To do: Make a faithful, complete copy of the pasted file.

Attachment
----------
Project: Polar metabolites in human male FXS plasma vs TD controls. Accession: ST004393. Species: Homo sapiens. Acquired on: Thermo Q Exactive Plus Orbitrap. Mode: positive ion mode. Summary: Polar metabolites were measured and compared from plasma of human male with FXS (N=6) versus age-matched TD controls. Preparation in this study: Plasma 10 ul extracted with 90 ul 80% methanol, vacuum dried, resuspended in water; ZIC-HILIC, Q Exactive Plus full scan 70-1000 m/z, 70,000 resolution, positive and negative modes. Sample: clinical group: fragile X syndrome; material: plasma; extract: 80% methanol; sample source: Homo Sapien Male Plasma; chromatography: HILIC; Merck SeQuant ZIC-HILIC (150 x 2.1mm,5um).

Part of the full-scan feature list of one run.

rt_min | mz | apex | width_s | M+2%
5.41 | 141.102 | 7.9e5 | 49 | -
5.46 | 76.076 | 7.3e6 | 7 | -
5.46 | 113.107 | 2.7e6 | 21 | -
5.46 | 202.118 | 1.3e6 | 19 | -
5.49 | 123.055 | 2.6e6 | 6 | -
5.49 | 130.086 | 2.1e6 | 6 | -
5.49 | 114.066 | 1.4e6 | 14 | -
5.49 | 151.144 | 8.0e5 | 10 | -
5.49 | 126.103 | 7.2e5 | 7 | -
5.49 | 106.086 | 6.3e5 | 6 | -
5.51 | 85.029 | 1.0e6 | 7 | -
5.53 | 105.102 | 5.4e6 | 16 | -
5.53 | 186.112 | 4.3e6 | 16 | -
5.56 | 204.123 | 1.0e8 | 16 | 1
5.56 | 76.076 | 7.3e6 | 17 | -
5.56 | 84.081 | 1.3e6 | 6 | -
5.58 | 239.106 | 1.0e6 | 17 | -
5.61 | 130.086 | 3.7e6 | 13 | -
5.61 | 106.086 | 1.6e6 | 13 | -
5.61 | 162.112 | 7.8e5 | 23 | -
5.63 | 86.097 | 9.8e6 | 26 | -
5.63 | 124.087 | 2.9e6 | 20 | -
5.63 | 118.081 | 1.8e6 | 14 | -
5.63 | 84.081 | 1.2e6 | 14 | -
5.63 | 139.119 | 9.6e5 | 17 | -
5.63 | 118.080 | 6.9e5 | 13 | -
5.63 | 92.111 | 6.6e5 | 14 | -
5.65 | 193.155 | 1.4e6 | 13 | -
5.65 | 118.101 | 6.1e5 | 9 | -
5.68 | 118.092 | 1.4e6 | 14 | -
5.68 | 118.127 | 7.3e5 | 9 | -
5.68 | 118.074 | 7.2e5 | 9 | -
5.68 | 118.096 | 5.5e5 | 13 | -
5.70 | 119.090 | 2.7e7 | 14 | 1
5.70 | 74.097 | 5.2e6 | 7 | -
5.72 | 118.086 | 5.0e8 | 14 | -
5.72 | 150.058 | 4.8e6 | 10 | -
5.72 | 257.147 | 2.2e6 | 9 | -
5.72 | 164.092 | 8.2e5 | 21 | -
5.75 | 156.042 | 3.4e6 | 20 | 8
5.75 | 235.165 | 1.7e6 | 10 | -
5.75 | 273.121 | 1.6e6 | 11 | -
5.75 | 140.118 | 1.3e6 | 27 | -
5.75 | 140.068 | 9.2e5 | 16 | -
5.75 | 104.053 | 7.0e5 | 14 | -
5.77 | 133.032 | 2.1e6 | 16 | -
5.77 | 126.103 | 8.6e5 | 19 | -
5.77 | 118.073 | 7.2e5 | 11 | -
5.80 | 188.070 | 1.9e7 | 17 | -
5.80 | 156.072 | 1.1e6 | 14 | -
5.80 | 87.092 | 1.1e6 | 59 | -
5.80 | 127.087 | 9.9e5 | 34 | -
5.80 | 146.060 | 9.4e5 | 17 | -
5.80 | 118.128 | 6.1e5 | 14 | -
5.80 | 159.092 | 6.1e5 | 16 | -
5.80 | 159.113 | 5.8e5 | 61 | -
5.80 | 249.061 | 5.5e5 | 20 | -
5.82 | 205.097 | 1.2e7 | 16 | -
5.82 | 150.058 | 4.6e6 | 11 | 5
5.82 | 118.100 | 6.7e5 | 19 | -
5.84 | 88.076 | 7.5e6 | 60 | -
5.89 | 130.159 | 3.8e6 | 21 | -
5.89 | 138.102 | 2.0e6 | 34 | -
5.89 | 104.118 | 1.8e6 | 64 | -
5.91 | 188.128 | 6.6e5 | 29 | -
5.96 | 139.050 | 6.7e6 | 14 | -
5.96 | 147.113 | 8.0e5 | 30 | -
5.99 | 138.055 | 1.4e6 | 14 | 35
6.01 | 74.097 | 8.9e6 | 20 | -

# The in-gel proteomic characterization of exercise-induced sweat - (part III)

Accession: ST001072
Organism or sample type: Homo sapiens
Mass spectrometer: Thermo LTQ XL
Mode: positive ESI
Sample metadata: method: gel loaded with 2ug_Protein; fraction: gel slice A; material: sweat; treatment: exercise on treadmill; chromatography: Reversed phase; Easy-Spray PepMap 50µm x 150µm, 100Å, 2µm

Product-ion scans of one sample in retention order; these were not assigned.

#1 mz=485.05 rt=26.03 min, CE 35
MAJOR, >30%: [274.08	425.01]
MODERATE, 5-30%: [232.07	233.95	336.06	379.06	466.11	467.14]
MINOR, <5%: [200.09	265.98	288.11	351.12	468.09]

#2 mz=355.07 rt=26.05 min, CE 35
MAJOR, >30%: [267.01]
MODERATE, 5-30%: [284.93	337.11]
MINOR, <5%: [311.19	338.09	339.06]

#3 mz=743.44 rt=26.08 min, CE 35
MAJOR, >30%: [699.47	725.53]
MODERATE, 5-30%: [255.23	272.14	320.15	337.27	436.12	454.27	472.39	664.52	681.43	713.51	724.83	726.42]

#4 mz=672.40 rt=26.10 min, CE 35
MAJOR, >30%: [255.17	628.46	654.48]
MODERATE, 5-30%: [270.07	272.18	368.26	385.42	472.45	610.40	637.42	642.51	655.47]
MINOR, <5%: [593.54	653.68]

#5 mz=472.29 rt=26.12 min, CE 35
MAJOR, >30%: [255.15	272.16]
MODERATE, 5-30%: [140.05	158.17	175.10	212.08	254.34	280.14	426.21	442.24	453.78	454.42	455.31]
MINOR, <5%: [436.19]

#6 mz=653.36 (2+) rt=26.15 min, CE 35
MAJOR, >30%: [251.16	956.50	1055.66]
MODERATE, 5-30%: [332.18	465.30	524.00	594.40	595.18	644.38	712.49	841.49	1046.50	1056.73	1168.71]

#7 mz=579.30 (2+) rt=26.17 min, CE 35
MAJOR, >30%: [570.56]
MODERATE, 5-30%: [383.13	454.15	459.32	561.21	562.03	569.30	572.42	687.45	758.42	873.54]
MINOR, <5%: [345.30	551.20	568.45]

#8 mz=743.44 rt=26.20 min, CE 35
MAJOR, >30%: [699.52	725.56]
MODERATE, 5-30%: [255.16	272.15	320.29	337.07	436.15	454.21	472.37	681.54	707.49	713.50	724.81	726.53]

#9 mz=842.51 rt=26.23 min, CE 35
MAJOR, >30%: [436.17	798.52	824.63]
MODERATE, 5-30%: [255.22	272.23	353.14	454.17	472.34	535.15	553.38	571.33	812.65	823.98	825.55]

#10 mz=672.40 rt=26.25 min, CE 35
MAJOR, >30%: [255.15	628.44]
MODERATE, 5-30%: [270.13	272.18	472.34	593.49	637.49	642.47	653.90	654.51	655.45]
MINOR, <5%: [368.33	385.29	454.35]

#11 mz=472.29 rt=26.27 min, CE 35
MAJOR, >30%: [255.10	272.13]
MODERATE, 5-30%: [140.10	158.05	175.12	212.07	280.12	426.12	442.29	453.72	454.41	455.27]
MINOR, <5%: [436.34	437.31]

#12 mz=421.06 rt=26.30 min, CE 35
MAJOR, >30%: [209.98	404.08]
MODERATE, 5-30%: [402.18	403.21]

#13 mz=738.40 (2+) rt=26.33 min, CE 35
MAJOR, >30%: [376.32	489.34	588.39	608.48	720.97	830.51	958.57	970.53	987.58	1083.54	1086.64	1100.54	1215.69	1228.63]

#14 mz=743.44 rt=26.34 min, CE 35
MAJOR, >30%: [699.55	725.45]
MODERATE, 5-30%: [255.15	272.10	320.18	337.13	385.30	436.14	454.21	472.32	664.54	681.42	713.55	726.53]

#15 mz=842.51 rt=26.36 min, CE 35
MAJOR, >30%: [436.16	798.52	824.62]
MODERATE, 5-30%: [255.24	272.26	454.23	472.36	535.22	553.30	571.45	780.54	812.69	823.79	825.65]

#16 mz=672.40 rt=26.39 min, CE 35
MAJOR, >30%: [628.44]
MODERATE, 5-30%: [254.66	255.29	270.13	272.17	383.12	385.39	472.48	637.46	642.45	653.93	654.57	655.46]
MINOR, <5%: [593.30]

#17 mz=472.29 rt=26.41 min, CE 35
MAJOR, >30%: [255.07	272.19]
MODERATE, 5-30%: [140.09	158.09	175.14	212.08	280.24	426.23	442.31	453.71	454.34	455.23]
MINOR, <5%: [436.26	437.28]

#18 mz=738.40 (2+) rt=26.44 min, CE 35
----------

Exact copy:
Project: Polar metabolites in human male FXS plasma vs TD controls. Accession: ST004393. Species: Homo sapiens. Acquired on: Thermo Q Exactive Plus Orbitrap. Mode: positive ion mode. Summary: Polar metabolites were measured and compared from plasma of human male with FXS (N=6) versus age-matched TD controls. Preparation in this study: Plasma 10 ul extracted with 90 ul 80% methanol, vacuum dried, resuspended in water; ZIC-HILIC, Q Exactive Plus full scan 70-1000 m/z, 70,000 resolution, positive and negative modes. Sample: clinical group: fragile X syndrome; material: plasma; extract: 80% methanol; sample source: Homo Sapien Male Plasma; chromatography: HILIC; Merck SeQuant ZIC-HILIC (150 x 2.1mm,5um).

Part of the full-scan feature list of one run.

rt_min | mz | apex | width_s | M+2%
5.41 | 141.102 | 7.9e5 | 49 | -
5.46 | 76.076 | 7.3e6 | 7 | -
5.46 | 113.107 | 2.7e6 | 21 | -
5.46 | 202.118 | 1.3e6 | 19 | -
5.49 | 123.055 | 2.6e6 | 6 | -
5.49 | 130.086 | 2.1e6 | 6 | -
5.49 | 114.066 | 1.4e6 | 14 | -
5.49 | 151.144 | 8.0e5 | 10 | -
5.49 | 126.103 | 7.2e5 | 7 | -
5.49 | 106.086 | 6.3e5 | 6 | -
5.51 | 85.029 | 1.0e6 | 7 | -
5.53 | 105.102 | 5.4e6 | 16 | -
5.53 | 186.112 | 4.3e6 | 16 | -
5.56 | 204.123 | 1.0e8 | 16 | 1
5.56 | 76.076 | 7.3e6 | 17 | -
5.56 | 84.081 | 1.3e6 | 6 | -
5.58 | 239.106 | 1.0e6 | 17 | -
5.61 | 130.086 | 3.7e6 | 13 | -
5.61 | 106.086 | 1.6e6 | 13 | -
5.61 | 162.112 | 7.8e5 | 23 | -
5.63 | 86.097 | 9.8e6 | 26 | -
5.63 | 124.087 | 2.9e6 | 20 | -
5.63 | 118.081 | 1.8e6 | 14 | -
5.63 | 84.081 | 1.2e6 | 14 | -
5.63 | 139.119 | 9.6e5 | 17 | -
5.63 | 118.080 | 6.9e5 | 13 | -
5.63 | 92.111 | 6.6e5 | 14 | -
5.65 | 193.155 | 1.4e6 | 13 | -
5.65 | 118.101 | 6.1e5 | 9 | -
5.68 | 118.092 | 1.4e6 | 14 | -
5.68 | 118.127 | 7.3e5 | 9 | -
5.68 | 118.074 | 7.2e5 | 9 | -
5.68 | 118.096 | 5.5e5 | 13 | -
5.70 | 119.090 | 2.7e7 | 14 | 1
5.70 | 74.097 | 5.2e6 | 7 | -
5.72 | 118.086 | 5.0e8 | 14 | -
5.72 | 150.058 | 4.8e6 | 10 | -
5.72 | 257.147 | 2.2e6 | 9 | -
5.72 | 164.092 | 8.2e5 | 21 | -
5.75 | 156.042 | 3.4e6 | 20 | 8
5.75 | 235.165 | 1.7e6 | 10 | -
5.75 | 273.121 | 1.6e6 | 11 | -
5.75 | 140.118 | 1.3e6 | 27 | -
5.75 | 140.068 | 9.2e5 | 16 | -
5.75 | 104.053 | 7.0e5 | 14 | -
5.77 | 133.032 | 2.1e6 | 16 | -
5.77 | 126.103 | 8.6e5 | 19 | -
5.77 | 118.073 | 7.2e5 | 11 | -
5.80 | 188.070 | 1.9e7 | 17 | -
5.80 | 156.072 | 1.1e6 | 14 | -
5.80 | 87.092 | 1.1e6 | 59 | -
5.80 | 127.087 | 9.9e5 | 34 | -
5.80 | 146.060 | 9.4e5 | 17 | -
5.80 | 118.128 | 6.1e5 | 14 | -
5.80 | 159.092 | 6.1e5 | 16 | -
5.80 | 159.113 | 5.8e5 | 61 | -
5.80 | 249.061 | 5.5e5 | 20 | -
5.82 | 205.097 | 1.2e7 | 16 | -
5.82 | 150.058 | 4.6e6 | 11 | 5
5.82 | 118.100 | 6.7e5 | 19 | -
5.84 | 88.076 | 7.5e6 | 60 | -
5.89 | 130.159 | 3.8e6 | 21 | -
5.89 | 138.102 | 2.0e6 | 34 | -
5.89 | 104.118 | 1.8e6 | 64 | -
5.91 | 188.128 | 6.6e5 | 29 | -
5.96 | 139.050 | 6.7e6 | 14 | -
5.96 | 147.113 | 8.0e5 | 30 | -
5.99 | 138.055 | 1.4e6 | 14 | 35
6.01 | 74.097 | 8.9e6 | 20 | -

# The in-gel proteomic characterization of exercise-induced sweat - (part III)

Accession: ST001072
Organism or sample type: Homo sapiens
Mass spectrometer: Thermo LTQ XL
Mode: positive ESI
Sample metadata: method: gel loaded with 2ug_Protein; fraction: gel slice A; material: sweat; treatment: exercise on treadmill; chromatography: Reversed phase; Easy-Spray PepMap 50µm x 150µm, 100Å, 2µm

Product-ion scans of one sample in retention order; these were not assigned.

#1 mz=485.05 rt=26.03 min, CE 35
MAJOR, >30%: [274.08	425.01]
MODERATE, 5-30%: [232.07	233.95	336.06	379.06	466.11	467.14]
MINOR, <5%: [200.09	265.98	288.11	351.12	468.09]

#2 mz=355.07 rt=26.05 min, CE 35
MAJOR, >30%: [267.01]
MODERATE, 5-30%: [284.93	337.11]
MINOR, <5%: [311.19	338.09	339.06]

#3 mz=743.44 rt=26.08 min, CE 35
MAJOR, >30%: [699.47	725.53]
MODERATE, 5-30%: [255.23	272.14	320.15	337.27	436.12	454.27	472.39	664.52	681.43	713.51	724.83	726.42]

#4 mz=672.40 rt=26.10 min, CE 35
MAJOR, >30%: [255.17	628.46	654.48]
MODERATE, 5-30%: [270.07	272.18	368.26	385.42	472.45	610.40	637.42	642.51	655.47]
MINOR, <5%: [593.54	653.68]

#5 mz=472.29 rt=26.12 min, CE 35
MAJOR, >30%: [255.15	272.16]
MODERATE, 5-30%: [140.05	158.17	175.10	212.08	254.34	280.14	426.21	442.24	453.78	454.42	455.31]
MINOR, <5%: [436.19]

#6 mz=653.36 (2+) rt=26.15 min, CE 35
MAJOR, >30%: [251.16	956.50	1055.66]
MODERATE, 5-30%: [332.18	465.30	524.00	594.40	595.18	644.38	712.49	841.49	1046.50	1056.73	1168.71]

#7 mz=579.30 (2+) rt=26.17 min, CE 35
MAJOR, >30%: [570.56]
MODERATE, 5-30%: [383.13	454.15	459.32	561.21	562.03	569.30	572.42	687.45	758.42	873.54]
MINOR, <5%: [345.30	551.20	568.45]

#8 mz=743.44 rt=26.20 min, CE 35
MAJOR, >30%: [699.52	725.56]
MODERATE, 5-30%: [255.16	272.15	320.29	337.07	436.15	454.21	472.37	681.54	707.49	713.50	724.81	726.53]

#9 mz=842.51 rt=26.23 min, CE 35
MAJOR, >30%: [436.17	798.52	824.63]
MODERATE, 5-30%: [255.22	272.23	353.14	454.17	472.34	535.15	553.38	571.33	812.65	823.98	825.55]

#10 mz=672.40 rt=26.25 min, CE 35
MAJOR, >30%: [255.15	628.44]
MODERATE, 5-30%: [270.13	272.18	472.34	593.49	637.49	642.47	653.90	654.51	655.45]
MINOR, <5%: [368.33	385.29	454.35]

#11 mz=472.29 rt=26.27 min, CE 35
MAJOR, >30%: [255.10	272.13]
MODERATE, 5-30%: [140.10	158.05	175.12	212.07	280.12	426.12	442.29	453.72	454.41	455.27]
MINOR, <5%: [436.34	437.31]

#12 mz=421.06 rt=26.30 min, CE 35
MAJOR, >30%: [209.98	404.08]
MODERATE, 5-30%: [402.18	403.21]

#13 mz=738.40 (2+) rt=26.33 min, CE 35
MAJOR, >30%: [376.32	489.34	588.39	608.48	720.97	830.51	958.57	970.53	987.58	1083.54	1086.64	1100.54	1215.69	1228.63]

#14 mz=743.44 rt=26.34 min, CE 35
MAJOR, >30%: [699.55	725.45]
MODERATE, 5-30%: [255.15	272.10	320.18	337.13	385.30	436.14	454.21	472.32	664.54	681.42	713.55	726.53]

#15 mz=842.51 rt=26.36 min, CE 35
MAJOR, >30%: [436.16	798.52	824.62]
MODERATE, 5-30%: [255.24	272.26	454.23	472.36	535.22	553.30	571.45	780.54	812.69	823.79	825.65]

#16 mz=672.40 rt=26.39 min, CE 35
MAJOR, >30%: [628.44]
MODERATE, 5-30%: [254.66	255.29	270.13	272.17	383.12	385.39	472.48	637.46	642.45	653.93	654.57	655.46]
MINOR, <5%: [593.30]

#17 mz=472.29 rt=26.41 min, CE 35
MAJOR, >30%: [255.07	272.19]
MODERATE, 5-30%: [140.09	158.09	175.14	212.08	280.24	426.23	442.31	453.71	454.34	455.23]
MINOR, <5%: [436.26	437.28]

#18 mz=738.40 (2+) rt=26.44 min, CE 35